From: Ron Hunter on
Bill wrote:
> On Fri, 13 Jul 2007 21:42:07 -0700, Daniel Prince
> <neutrino1(a)ca.rr.com> wrote:
>
>> Bill <carver-rem-33(a)bellsouth.net> wrote:
>>
>>> I have the Maha MH-C401FS and love it. 4 batteries on independant
>>> circuits so they each will charge as needed. Fast and slow charge
>>> options. I only use mine on 110 volt, but believe it came with a 220
>>> volt adapter.
>> But how do you travel back in time more than 30 years to when the
>> standard US household voltage was 110 volts?
>
> You live 30 years in the future?
>
> It depends on how you measure alternating current - if you look it up,
> you will find it called 120 vac, 110 vac and occasionally 115 vac or
> even 117 vac. I don't really remember my high school electronics, but
> I think it had to do with minimum, peak or rms measurements.
>
>
True, but the actual power delivered in the US may vary from those
specs. In some places, quite a bit, as may the frequency of the AC.
From: SMS on
Ron Hunter wrote:

> My GPS battery (Li-ion) will run the unit for about 17 hours if I don't
> use the backlight much. I find that more than adequate for any single
> day's travel.

I don't like carrying the AC charger with me on long trips, so I prefer
to just keep it powered, but you're right, the Li-Ion battery does last
for a long time.
From: Ron Hunter on
SMS wrote:
> Ron Hunter wrote:
>
>> My GPS battery (Li-ion) will run the unit for about 17 hours if I
>> don't use the backlight much. I find that more than adequate for any
>> single day's travel.
>
> I don't like carrying the AC charger with me on long trips, so I prefer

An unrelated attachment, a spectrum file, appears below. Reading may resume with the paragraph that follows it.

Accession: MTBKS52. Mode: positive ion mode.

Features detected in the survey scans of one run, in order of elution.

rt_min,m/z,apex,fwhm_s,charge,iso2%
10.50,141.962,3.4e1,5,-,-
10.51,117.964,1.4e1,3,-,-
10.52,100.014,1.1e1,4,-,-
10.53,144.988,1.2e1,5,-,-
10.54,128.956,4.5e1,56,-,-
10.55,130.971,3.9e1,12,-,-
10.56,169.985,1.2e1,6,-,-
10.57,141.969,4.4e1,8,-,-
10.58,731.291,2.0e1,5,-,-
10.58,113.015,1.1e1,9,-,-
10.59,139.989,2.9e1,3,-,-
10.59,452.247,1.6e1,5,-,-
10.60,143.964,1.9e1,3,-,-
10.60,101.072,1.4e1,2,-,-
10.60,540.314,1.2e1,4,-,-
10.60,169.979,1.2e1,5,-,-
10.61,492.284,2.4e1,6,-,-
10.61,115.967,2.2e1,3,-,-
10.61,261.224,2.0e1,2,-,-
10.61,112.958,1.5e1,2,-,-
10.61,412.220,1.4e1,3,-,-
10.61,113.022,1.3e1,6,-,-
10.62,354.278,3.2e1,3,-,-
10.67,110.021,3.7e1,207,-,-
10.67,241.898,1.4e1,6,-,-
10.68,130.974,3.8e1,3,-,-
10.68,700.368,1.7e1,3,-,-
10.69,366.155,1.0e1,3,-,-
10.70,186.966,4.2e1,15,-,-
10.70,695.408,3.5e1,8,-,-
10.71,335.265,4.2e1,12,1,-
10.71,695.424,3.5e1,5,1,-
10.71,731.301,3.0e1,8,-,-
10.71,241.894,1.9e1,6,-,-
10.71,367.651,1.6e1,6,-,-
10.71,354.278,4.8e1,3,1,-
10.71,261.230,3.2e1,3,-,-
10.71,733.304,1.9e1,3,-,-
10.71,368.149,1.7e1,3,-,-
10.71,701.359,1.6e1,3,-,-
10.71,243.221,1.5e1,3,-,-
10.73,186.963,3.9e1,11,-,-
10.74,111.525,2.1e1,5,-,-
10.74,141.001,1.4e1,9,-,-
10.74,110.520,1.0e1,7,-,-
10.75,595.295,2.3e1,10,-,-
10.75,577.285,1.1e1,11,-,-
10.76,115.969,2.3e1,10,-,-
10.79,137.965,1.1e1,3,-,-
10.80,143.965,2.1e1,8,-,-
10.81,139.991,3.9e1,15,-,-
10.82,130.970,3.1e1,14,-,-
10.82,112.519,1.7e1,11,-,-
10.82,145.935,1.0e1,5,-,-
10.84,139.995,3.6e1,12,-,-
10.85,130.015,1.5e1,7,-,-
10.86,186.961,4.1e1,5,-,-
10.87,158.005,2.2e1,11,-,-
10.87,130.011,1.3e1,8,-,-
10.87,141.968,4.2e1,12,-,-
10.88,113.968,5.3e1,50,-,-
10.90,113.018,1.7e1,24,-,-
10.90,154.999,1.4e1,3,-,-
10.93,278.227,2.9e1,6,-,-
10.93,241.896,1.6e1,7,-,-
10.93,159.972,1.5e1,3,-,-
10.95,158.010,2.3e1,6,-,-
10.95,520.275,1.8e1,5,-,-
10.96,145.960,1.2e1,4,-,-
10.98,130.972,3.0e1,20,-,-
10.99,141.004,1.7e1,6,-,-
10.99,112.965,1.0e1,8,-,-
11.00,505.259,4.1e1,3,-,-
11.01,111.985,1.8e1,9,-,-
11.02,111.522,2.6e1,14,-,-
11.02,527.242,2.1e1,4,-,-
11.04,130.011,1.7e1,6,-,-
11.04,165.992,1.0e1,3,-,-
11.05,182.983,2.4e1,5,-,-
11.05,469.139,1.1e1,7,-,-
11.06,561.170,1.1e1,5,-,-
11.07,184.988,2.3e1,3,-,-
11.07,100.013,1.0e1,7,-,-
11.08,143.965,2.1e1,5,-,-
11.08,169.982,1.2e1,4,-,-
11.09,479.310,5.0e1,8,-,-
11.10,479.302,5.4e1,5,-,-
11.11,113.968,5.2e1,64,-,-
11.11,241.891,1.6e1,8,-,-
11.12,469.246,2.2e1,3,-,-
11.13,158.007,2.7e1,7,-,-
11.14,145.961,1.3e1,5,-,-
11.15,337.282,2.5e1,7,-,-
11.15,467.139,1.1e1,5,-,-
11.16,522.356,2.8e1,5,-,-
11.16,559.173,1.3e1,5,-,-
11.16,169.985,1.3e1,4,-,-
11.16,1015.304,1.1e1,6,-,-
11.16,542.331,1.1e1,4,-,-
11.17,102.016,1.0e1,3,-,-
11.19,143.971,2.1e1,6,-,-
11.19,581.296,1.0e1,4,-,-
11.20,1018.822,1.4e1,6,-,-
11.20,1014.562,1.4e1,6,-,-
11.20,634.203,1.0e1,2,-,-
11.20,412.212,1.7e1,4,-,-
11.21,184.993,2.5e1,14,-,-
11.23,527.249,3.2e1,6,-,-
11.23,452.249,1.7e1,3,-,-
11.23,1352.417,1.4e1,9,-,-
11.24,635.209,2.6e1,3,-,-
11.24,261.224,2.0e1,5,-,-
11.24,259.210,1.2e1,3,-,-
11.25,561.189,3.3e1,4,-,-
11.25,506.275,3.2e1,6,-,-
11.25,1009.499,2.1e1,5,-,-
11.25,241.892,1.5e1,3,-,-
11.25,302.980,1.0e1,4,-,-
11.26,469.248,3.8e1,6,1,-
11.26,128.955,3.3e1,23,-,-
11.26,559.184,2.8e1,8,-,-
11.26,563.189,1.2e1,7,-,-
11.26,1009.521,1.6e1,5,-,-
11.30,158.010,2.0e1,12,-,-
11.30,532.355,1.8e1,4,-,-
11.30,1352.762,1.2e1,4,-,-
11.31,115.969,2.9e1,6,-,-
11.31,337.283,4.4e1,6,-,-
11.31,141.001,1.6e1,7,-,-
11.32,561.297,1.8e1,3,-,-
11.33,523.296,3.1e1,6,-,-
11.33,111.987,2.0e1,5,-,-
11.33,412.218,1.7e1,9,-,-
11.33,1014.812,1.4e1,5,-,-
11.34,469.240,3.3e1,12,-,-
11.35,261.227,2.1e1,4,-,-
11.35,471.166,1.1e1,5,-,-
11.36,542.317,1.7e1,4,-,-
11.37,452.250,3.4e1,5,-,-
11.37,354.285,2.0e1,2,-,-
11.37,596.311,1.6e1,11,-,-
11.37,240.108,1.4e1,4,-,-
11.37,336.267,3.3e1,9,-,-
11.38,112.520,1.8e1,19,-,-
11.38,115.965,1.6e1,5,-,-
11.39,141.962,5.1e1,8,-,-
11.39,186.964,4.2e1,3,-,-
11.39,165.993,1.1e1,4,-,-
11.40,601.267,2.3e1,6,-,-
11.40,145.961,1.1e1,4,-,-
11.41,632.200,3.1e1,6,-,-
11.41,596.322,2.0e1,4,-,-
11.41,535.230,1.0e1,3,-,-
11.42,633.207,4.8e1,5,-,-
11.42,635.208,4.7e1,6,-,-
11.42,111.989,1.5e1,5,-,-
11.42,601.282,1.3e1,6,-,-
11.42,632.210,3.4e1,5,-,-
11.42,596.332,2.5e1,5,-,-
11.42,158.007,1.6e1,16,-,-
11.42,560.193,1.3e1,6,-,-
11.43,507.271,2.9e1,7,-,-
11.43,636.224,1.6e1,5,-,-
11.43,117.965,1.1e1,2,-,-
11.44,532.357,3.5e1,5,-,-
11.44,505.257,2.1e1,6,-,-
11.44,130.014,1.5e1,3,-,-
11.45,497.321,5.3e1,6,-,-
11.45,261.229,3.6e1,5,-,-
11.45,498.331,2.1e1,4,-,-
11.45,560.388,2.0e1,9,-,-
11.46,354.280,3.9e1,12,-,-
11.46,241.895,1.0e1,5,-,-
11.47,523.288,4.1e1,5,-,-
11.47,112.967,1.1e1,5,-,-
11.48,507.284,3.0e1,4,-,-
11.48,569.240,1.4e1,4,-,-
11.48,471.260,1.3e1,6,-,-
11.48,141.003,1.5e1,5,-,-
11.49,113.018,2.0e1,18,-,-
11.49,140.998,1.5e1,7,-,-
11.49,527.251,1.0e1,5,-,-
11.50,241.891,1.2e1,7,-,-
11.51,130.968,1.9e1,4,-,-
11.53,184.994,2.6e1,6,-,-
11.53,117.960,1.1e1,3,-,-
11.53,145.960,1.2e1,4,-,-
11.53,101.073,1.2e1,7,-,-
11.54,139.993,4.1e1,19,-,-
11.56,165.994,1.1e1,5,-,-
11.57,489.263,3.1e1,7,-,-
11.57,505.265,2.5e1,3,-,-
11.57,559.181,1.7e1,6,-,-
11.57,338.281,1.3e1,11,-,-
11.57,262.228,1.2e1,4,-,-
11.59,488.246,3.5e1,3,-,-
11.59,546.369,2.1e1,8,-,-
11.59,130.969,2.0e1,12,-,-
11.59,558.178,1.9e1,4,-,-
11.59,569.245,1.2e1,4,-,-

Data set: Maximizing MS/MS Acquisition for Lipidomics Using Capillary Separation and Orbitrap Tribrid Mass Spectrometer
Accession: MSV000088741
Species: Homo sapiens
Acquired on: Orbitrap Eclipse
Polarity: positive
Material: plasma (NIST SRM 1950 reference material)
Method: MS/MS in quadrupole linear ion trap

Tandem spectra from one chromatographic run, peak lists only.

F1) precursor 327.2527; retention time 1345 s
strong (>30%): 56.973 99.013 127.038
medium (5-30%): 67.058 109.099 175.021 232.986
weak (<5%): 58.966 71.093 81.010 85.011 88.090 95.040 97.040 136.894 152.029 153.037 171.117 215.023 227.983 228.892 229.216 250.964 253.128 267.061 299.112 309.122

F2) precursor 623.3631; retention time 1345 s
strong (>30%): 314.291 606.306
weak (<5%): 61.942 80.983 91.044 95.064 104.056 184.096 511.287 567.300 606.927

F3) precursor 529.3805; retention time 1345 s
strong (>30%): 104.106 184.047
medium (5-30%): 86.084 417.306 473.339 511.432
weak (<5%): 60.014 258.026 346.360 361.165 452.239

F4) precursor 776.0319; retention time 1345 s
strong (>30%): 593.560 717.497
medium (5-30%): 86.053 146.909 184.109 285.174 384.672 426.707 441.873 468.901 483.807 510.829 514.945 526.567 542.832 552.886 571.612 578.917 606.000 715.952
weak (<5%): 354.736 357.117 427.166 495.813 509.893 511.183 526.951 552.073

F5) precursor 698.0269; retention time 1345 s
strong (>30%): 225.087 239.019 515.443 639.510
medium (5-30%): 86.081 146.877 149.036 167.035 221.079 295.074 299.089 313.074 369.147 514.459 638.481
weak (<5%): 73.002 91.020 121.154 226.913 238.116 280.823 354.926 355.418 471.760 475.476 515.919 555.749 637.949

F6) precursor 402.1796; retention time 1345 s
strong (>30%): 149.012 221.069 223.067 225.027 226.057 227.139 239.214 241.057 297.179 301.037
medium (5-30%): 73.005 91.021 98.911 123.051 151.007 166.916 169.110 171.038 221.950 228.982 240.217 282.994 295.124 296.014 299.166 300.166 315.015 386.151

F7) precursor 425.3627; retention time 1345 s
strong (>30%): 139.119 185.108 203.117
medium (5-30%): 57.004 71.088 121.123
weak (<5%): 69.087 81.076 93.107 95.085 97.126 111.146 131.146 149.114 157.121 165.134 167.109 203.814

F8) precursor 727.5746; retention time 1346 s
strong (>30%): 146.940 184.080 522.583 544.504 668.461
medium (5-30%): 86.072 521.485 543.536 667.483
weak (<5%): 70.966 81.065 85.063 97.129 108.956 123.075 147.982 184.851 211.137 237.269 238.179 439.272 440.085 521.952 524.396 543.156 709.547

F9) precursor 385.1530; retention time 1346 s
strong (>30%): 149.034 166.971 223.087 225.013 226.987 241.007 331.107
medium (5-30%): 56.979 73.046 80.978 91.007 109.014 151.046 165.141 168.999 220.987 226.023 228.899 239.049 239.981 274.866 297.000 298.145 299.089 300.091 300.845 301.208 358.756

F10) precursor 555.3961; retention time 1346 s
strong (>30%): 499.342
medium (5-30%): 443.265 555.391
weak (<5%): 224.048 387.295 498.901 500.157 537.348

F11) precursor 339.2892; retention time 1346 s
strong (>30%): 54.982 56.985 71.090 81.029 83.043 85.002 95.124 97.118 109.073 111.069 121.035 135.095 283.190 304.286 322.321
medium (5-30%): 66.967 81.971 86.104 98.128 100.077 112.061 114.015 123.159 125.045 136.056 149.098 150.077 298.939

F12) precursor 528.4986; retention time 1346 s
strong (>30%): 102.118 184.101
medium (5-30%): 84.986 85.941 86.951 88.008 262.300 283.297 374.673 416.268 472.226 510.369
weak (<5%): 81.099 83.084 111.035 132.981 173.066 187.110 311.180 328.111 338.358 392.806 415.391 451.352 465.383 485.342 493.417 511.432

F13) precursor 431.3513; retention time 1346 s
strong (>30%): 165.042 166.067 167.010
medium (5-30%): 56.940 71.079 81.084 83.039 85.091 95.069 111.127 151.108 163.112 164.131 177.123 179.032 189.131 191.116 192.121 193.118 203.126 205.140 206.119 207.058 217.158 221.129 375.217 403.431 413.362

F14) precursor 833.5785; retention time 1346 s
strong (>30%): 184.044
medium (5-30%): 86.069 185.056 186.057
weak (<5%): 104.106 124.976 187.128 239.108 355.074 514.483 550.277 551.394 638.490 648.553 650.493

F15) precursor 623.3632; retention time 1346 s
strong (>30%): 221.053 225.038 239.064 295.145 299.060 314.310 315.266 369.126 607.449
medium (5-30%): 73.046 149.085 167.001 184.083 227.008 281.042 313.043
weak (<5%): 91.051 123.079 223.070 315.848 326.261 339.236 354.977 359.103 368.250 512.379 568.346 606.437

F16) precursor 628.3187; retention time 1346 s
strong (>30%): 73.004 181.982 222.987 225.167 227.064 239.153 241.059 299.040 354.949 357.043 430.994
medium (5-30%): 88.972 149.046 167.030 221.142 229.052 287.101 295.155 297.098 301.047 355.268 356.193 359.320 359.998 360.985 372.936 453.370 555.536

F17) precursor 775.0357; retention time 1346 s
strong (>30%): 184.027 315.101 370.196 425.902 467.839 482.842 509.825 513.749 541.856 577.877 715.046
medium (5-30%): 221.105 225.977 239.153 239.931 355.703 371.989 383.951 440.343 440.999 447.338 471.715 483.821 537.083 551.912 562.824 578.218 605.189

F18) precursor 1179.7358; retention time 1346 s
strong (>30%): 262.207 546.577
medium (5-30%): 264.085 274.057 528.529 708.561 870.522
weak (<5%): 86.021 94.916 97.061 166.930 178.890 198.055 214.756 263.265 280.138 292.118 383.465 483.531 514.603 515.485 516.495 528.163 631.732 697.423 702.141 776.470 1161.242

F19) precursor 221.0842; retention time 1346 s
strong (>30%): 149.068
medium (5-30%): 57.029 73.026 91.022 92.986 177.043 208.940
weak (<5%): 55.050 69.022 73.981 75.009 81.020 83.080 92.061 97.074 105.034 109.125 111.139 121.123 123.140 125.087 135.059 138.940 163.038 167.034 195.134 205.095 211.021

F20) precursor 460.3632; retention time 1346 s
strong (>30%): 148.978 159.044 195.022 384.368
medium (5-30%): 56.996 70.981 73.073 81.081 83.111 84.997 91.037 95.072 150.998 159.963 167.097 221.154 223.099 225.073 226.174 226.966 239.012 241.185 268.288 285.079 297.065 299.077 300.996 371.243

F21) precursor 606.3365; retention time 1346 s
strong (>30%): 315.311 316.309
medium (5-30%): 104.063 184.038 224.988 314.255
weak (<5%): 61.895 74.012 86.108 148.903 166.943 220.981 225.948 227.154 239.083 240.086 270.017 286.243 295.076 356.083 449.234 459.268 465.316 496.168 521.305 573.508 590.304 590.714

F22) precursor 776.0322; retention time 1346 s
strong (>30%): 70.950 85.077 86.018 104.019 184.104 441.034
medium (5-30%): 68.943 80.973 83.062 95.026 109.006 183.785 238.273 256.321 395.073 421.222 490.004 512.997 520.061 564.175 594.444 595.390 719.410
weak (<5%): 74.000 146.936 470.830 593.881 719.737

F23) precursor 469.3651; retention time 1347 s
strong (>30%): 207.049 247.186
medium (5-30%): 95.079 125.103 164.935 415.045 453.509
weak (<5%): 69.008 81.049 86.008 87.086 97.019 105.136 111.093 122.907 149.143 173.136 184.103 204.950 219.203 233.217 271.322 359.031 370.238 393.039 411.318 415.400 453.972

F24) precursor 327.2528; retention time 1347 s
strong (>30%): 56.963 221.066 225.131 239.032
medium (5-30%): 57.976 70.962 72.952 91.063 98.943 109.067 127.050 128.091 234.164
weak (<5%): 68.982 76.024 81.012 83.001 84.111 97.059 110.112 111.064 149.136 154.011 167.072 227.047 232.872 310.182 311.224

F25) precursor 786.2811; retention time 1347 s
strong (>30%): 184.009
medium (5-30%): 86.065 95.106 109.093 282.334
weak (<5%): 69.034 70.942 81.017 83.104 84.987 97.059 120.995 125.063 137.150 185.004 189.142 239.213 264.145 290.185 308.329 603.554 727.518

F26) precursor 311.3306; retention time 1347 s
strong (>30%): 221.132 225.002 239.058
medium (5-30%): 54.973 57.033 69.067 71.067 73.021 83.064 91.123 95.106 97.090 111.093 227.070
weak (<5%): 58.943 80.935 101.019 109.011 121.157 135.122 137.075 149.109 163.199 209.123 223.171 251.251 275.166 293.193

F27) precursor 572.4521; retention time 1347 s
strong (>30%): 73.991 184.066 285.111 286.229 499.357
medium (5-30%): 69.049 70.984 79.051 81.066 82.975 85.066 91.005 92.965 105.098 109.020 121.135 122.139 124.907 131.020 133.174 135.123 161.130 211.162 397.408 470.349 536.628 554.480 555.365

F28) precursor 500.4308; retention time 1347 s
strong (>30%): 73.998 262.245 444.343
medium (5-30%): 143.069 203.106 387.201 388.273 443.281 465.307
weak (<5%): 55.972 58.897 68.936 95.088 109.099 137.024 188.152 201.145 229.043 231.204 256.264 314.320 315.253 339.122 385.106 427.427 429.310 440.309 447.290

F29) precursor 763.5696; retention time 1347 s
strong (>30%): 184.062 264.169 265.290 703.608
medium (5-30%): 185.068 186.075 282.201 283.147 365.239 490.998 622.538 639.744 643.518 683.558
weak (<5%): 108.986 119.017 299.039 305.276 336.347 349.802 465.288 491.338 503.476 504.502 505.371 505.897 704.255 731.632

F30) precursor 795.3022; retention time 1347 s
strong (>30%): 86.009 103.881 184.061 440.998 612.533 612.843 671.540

> to just keep it powered, but you're right, the Li-Ion battery does last
> for a long time.

As I type this, my GPS is recharging from the USB port on my laptop
(which is on AC power as it sits next to my recliner) after a trip today.
Photos of the trip are on Webshots under rphunter42. Just find my
homepage there.
From: SMS on
Ron Hunter wrote:
> SMS wrote:
>> Ron Hunter wrote:
>>
>>> My GPS battery (Li-ion) will run the unit for about 17 hours if I
>>> don't use the backlight much. I find that more than adequate for any
>>> single day's travel.
>>
>> I don't like carrying the AC charger with me on long trips, so I
>> prefer to just keep it powered, but you're right, the Li-Ion battery
>> does last for a long time.
>
> As I type this, my GPS is recharging from the USB port on my laptop
> (which is on AC power as it sits next to my recliner) after a trip today.
> Photos of the trip are on Webshots under rphunter42. Just find my
> homepage there.

USB charging is great.

It's be great if the U.S. passed a similar law as China passed for cell
phones, but extended it to all devices with a battery of 5 WH or less.
From: Irwin Peckinloomer on
In article <e5KdnRUrDJP-TwTbnZ2dnUVZ_hSdnZ2d(a)giganews.com>,
rphunter(a)charter.net says...
> >
> > It depends on how you measure alternating current - if you look it up,
> > you will find it called 120 vac, 110 vac and occasionally 115 vac or
> > even 117 vac. I don't really remember my high school electronics, but
> > I think it had to do with minimum, peak or rms measurements.
> >
> >
> True, but the actual power delivered in the US may vary from those
> specs. In some places, quite a bit, as may the frequency of the AC.
>
It's all nominal. The assumption is 120 volts at the source (utility
transformer) and 110 (or 108) volts at the appliance (asuming a nominal
10% (+-) voltage drop thru the wiring). Thus 440 volt motors are used on
480 volt systems, 220 volt motors on 240 volt systems, etc.
In reality 110, 115, 120 volt all mean the same class of equipment.
And yes, as the previous poster said, the actual voltage at the
receptacle will vary, but works OK within limits.